Yeah, and it’s been something I’ve wanted to do for ages. I’ve been aware of Still Ill and all the amazing work she’s done, so it felt like a real opportunity to co-create something with her.
Well, you’re obviously passionate about improving the lives of disabled people. Would you say you’re somebody who might use disability arts to empower disabled people against discrimination in the future?
That’s an interesting question, because I guess all the work I create is about centring the experiences of disabled people. Especially as my role as a producer, it’s definitely looking at how we can make sure that an artist has everything they need to create their work. We remove barriers that are often put in place. In terms of access, and asking questions about what people need to make their work in the most comfortable way and in a way that won’t be detrimental to their health.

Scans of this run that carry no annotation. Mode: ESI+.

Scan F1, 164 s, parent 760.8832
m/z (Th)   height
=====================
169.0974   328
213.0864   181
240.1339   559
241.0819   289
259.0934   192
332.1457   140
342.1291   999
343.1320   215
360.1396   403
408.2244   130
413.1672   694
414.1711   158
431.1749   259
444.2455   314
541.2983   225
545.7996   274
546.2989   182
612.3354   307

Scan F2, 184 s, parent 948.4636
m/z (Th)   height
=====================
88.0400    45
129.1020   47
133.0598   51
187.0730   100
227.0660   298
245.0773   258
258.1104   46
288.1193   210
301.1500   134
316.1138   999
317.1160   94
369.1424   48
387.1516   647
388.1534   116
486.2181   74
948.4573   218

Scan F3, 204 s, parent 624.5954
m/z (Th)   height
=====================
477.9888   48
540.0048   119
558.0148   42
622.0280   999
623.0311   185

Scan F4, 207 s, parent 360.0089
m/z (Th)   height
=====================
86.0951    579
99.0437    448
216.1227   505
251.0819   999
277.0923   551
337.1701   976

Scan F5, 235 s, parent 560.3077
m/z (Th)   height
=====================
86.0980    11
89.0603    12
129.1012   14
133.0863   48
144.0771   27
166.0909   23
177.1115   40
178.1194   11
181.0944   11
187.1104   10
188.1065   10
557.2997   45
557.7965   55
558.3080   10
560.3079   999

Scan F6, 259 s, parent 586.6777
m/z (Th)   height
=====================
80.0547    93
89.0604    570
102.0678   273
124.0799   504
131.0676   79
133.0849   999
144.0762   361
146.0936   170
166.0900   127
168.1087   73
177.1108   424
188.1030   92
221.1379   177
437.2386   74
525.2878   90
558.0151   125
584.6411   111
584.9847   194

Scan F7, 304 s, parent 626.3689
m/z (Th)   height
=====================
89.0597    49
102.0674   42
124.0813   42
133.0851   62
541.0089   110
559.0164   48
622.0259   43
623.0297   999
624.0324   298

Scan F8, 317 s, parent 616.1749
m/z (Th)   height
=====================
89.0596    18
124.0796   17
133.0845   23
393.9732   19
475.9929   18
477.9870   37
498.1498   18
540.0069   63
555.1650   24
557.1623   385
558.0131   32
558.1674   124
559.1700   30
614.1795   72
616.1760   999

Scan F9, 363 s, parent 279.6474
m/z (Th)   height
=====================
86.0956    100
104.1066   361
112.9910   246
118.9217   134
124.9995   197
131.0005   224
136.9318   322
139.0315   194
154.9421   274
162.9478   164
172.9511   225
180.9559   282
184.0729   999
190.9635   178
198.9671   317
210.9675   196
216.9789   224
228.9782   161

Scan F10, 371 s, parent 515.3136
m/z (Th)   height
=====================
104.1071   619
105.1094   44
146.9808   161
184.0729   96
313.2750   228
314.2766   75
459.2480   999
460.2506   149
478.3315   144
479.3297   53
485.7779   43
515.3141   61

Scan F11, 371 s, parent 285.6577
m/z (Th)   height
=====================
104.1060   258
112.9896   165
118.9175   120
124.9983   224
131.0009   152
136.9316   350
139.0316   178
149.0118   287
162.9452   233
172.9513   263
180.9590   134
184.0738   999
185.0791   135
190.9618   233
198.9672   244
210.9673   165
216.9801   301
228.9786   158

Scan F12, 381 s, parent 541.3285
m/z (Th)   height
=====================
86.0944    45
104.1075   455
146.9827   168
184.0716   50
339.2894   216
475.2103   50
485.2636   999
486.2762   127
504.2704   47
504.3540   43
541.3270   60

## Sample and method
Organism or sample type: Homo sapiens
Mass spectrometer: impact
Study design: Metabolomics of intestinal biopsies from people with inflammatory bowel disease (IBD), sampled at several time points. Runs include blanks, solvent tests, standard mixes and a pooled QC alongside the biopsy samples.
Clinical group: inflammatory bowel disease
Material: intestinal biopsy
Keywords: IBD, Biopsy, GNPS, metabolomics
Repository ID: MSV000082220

That’s how I see my role in that business; centring those experiences and however an artist wants to express their experiences and what they’ve been through. I describe myself as a soft radical, I guess!
A soft radical! I like that. What you do sounds good. Not getting too involved isn’t a bad idea, because it can get to your head at times.
Yeah, I think we can so susceptible when finding help in that way as well. I’m definitely 100% centring those experiences. I’m being the sounding board, looking at what artists need to make their work, and have responses because people haven’t always been treated very well.
Okay. I’m unsure whether you’ve already answered this question… But, have you done any work that helps raise awareness or rebels against our difficulties recently?